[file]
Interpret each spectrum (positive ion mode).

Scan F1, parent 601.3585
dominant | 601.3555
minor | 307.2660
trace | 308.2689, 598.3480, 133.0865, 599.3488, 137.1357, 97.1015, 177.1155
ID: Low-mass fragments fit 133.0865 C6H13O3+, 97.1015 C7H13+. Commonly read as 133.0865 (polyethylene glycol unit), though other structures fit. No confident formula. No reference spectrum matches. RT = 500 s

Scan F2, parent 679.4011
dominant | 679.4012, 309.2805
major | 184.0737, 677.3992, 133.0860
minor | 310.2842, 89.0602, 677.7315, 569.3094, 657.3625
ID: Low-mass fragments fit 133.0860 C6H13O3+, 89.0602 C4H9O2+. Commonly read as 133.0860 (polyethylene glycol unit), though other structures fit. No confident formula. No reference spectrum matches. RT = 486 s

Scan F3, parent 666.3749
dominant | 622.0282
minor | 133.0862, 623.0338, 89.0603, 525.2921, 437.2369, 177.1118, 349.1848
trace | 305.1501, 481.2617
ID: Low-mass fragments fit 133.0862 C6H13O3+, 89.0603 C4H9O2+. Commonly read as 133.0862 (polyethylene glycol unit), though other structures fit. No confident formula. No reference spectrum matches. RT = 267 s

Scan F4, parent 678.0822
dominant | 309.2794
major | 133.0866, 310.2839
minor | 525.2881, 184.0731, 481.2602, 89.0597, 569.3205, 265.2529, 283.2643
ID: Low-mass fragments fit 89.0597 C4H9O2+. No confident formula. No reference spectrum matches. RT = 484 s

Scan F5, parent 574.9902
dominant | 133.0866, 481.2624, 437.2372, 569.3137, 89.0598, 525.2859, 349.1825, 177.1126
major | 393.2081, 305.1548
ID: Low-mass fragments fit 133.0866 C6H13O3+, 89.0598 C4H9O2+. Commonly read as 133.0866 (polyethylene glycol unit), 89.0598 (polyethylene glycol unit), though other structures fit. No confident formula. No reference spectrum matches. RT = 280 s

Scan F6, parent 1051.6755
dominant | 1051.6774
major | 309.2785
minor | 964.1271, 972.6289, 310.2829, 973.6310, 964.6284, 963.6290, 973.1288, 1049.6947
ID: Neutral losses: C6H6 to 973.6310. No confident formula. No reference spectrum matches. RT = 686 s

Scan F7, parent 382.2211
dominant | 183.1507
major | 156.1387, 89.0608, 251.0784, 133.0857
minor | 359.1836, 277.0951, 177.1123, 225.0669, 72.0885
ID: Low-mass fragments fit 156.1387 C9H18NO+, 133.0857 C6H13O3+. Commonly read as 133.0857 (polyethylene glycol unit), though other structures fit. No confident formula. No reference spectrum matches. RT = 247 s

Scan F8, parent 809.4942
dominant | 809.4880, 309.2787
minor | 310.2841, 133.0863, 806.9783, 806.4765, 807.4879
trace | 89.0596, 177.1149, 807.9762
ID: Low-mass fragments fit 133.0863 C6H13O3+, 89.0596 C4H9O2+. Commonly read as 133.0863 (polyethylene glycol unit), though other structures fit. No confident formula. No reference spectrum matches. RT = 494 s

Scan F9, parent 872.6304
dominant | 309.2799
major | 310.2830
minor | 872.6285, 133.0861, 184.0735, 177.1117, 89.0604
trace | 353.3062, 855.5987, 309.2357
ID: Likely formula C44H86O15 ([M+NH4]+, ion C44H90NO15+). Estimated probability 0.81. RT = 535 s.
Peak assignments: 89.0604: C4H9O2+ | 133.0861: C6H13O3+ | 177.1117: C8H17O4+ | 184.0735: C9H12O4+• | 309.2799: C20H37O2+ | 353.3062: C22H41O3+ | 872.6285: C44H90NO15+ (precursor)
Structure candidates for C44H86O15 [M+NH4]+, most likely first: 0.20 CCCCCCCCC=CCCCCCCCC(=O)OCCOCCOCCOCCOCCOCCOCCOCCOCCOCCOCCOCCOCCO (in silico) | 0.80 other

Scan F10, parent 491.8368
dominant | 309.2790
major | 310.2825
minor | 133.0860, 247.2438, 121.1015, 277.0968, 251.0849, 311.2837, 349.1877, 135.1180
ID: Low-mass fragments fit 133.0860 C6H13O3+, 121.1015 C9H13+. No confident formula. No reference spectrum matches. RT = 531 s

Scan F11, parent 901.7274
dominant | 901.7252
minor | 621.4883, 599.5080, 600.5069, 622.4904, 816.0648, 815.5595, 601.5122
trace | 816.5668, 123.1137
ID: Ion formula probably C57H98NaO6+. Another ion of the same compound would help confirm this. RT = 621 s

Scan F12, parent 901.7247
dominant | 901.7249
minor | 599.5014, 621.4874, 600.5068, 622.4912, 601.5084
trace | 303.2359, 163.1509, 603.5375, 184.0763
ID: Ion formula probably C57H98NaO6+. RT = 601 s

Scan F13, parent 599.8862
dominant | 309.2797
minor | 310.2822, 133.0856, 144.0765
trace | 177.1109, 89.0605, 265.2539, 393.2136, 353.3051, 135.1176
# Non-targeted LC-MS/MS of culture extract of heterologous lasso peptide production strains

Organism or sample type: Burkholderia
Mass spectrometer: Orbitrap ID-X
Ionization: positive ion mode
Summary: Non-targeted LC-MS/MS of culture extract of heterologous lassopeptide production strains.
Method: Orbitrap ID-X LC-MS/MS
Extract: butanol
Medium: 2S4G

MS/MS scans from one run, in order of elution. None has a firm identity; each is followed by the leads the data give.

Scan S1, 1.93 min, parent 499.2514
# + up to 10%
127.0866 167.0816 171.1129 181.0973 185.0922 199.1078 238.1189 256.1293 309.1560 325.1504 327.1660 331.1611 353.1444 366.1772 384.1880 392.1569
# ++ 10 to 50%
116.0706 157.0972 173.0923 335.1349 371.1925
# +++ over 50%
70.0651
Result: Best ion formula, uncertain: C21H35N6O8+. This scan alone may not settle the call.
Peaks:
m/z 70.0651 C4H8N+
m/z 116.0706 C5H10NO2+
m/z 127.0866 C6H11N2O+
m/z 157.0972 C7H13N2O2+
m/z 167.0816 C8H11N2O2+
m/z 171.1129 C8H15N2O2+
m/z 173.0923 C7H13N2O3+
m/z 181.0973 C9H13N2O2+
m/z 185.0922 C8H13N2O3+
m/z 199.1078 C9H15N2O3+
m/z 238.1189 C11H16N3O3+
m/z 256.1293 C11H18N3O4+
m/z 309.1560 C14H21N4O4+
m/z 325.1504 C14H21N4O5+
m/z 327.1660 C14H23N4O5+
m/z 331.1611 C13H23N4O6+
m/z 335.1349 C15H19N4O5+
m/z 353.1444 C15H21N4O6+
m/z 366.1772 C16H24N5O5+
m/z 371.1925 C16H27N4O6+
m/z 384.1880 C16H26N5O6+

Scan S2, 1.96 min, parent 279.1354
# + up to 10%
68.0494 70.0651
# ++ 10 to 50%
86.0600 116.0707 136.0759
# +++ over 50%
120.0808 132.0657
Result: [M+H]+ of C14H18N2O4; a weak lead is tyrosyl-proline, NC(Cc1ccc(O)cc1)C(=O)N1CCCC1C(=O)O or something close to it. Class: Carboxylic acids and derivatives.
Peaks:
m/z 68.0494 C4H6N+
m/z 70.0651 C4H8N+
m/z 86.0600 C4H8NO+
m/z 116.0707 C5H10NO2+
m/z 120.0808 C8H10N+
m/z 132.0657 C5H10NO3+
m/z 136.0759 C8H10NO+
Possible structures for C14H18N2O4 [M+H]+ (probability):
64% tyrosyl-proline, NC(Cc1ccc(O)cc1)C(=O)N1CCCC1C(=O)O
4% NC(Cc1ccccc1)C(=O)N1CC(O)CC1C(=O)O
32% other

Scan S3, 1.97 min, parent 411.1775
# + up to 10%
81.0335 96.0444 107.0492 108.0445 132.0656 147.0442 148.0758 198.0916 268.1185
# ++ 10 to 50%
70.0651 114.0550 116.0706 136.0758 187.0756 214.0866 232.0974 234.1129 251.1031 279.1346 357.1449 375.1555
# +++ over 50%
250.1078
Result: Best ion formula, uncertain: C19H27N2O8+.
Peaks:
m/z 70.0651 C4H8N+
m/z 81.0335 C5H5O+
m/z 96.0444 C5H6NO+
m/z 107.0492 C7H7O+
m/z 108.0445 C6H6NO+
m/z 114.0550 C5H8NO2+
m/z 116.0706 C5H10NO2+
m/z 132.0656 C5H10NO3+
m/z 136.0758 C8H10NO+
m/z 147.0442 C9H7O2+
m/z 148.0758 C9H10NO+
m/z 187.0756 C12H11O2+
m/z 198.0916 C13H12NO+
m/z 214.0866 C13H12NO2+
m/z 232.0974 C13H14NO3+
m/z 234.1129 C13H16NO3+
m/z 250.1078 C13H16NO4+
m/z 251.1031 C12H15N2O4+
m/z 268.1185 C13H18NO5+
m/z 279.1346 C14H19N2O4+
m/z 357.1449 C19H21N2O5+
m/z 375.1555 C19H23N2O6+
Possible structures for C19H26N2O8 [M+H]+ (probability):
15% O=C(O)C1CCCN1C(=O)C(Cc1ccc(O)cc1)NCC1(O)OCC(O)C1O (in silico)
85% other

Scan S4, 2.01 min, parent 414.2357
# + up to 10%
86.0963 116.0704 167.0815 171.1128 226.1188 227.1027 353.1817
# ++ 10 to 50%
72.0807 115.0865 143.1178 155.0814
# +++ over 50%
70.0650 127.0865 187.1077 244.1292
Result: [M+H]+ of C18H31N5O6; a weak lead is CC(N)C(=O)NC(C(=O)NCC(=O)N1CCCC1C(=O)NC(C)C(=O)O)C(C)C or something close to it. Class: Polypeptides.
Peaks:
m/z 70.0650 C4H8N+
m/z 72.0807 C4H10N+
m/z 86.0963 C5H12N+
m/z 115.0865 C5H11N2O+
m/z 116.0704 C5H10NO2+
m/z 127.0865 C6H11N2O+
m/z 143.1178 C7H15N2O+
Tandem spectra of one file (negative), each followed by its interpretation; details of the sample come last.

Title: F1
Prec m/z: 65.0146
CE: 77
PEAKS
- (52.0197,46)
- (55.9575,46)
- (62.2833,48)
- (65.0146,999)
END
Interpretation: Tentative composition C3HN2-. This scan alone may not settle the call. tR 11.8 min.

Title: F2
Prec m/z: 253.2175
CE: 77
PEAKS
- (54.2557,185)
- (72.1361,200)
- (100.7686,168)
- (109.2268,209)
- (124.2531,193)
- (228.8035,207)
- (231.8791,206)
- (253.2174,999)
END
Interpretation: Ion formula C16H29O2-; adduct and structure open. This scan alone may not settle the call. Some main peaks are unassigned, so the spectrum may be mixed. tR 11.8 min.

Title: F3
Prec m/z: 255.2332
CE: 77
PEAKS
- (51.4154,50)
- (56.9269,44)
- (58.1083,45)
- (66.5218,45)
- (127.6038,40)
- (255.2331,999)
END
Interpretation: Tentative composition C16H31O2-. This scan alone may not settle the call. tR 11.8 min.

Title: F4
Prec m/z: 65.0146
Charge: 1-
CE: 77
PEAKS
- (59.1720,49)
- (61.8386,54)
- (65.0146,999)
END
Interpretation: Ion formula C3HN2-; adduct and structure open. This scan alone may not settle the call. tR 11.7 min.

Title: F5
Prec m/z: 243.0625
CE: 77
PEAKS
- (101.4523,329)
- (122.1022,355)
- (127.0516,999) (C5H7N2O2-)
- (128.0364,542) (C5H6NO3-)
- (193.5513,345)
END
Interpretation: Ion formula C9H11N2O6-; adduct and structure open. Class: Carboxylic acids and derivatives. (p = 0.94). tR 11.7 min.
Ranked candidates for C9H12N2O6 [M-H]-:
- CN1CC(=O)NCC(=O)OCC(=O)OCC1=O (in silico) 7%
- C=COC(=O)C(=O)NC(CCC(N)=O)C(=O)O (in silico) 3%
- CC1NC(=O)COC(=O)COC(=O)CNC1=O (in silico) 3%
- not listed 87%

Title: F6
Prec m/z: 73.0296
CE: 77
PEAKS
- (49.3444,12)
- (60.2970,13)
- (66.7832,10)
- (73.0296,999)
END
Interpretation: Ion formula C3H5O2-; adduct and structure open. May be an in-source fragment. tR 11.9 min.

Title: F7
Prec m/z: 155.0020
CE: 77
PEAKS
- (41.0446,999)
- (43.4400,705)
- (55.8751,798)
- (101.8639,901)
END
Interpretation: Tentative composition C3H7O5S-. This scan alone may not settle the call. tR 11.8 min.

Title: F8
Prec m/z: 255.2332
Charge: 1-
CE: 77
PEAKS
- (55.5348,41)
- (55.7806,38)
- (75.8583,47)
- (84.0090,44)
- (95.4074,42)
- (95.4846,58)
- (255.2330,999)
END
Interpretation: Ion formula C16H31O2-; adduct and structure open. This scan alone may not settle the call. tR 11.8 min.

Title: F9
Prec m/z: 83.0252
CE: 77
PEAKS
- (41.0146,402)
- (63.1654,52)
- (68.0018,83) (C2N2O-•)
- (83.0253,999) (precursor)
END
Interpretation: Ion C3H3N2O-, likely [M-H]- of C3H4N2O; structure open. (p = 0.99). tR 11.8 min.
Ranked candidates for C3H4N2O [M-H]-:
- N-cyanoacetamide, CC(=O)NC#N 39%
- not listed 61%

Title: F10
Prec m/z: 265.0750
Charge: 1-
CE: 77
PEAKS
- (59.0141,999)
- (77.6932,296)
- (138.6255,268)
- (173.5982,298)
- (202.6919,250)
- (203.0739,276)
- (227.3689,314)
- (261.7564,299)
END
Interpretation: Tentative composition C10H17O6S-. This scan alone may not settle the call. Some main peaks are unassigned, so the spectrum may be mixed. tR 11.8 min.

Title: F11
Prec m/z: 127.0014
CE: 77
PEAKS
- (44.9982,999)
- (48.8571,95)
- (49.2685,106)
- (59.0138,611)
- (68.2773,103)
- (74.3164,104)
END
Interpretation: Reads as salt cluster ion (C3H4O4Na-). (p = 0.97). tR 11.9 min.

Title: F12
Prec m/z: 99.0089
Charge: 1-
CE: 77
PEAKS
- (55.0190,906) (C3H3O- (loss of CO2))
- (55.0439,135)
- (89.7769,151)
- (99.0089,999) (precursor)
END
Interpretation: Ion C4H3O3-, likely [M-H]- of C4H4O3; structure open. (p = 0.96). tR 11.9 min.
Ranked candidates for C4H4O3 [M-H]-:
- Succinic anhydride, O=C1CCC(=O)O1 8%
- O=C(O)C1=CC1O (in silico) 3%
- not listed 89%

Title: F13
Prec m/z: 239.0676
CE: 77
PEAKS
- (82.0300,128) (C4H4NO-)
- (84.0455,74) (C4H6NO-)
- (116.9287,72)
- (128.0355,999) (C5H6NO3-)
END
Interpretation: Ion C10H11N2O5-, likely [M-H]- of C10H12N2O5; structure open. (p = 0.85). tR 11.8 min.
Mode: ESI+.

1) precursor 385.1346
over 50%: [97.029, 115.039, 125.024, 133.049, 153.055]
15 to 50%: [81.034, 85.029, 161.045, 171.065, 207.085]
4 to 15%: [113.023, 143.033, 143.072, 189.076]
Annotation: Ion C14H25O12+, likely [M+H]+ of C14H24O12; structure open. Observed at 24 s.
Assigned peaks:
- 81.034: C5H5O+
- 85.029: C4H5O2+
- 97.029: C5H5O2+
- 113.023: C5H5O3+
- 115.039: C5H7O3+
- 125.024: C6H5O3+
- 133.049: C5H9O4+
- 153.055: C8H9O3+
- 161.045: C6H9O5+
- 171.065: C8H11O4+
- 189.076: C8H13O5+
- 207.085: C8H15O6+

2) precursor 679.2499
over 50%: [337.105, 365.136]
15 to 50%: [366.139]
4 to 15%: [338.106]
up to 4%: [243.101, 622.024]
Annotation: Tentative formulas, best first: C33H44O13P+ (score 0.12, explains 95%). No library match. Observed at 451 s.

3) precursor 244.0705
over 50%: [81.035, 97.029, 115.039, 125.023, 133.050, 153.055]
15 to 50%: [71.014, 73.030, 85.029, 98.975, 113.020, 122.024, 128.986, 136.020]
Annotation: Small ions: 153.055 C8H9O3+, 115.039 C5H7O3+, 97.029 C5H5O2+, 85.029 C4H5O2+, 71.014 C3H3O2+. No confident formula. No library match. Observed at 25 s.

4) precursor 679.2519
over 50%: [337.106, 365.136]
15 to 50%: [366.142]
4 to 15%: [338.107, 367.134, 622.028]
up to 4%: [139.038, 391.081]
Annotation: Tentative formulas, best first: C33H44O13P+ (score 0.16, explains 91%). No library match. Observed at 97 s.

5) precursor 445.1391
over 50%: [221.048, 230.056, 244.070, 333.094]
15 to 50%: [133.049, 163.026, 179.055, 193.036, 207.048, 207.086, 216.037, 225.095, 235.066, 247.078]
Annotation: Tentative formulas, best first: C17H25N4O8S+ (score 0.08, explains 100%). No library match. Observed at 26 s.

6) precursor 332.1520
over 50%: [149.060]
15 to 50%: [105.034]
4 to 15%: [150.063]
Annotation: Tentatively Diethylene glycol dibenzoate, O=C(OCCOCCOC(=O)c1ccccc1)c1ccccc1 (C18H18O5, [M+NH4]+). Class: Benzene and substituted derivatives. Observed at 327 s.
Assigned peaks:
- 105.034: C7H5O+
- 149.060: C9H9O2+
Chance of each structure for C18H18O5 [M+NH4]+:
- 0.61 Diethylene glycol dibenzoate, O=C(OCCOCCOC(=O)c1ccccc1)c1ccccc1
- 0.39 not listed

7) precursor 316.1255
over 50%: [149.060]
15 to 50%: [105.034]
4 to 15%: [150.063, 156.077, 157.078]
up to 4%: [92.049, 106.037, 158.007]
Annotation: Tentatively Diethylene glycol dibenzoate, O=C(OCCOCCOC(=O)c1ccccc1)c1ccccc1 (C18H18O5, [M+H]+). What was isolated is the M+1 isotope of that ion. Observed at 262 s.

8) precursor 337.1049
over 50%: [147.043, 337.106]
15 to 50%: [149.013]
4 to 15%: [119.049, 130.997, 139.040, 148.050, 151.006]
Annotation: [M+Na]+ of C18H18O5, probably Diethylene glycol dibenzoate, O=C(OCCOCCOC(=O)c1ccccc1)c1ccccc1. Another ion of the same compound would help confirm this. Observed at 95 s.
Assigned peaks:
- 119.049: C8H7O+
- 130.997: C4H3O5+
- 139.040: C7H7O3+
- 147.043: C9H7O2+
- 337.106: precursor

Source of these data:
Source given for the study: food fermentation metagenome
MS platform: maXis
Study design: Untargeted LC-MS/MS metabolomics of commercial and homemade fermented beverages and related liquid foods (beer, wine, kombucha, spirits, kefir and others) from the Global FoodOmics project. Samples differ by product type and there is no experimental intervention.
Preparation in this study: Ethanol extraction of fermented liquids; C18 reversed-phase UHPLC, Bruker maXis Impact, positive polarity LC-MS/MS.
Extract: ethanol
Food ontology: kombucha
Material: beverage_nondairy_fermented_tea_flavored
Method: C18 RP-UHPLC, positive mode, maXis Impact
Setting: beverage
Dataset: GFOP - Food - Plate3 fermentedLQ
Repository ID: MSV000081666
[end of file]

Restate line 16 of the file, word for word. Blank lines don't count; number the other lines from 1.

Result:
ID: Low-mass fragments fit 133.0862 C6H13O3+, 89.0603 C4H9O2+. Commonly read as 133.0862 (polyethylene glycol unit), though other structures fit. No confident formula. No reference spectrum matches. RT = 267 s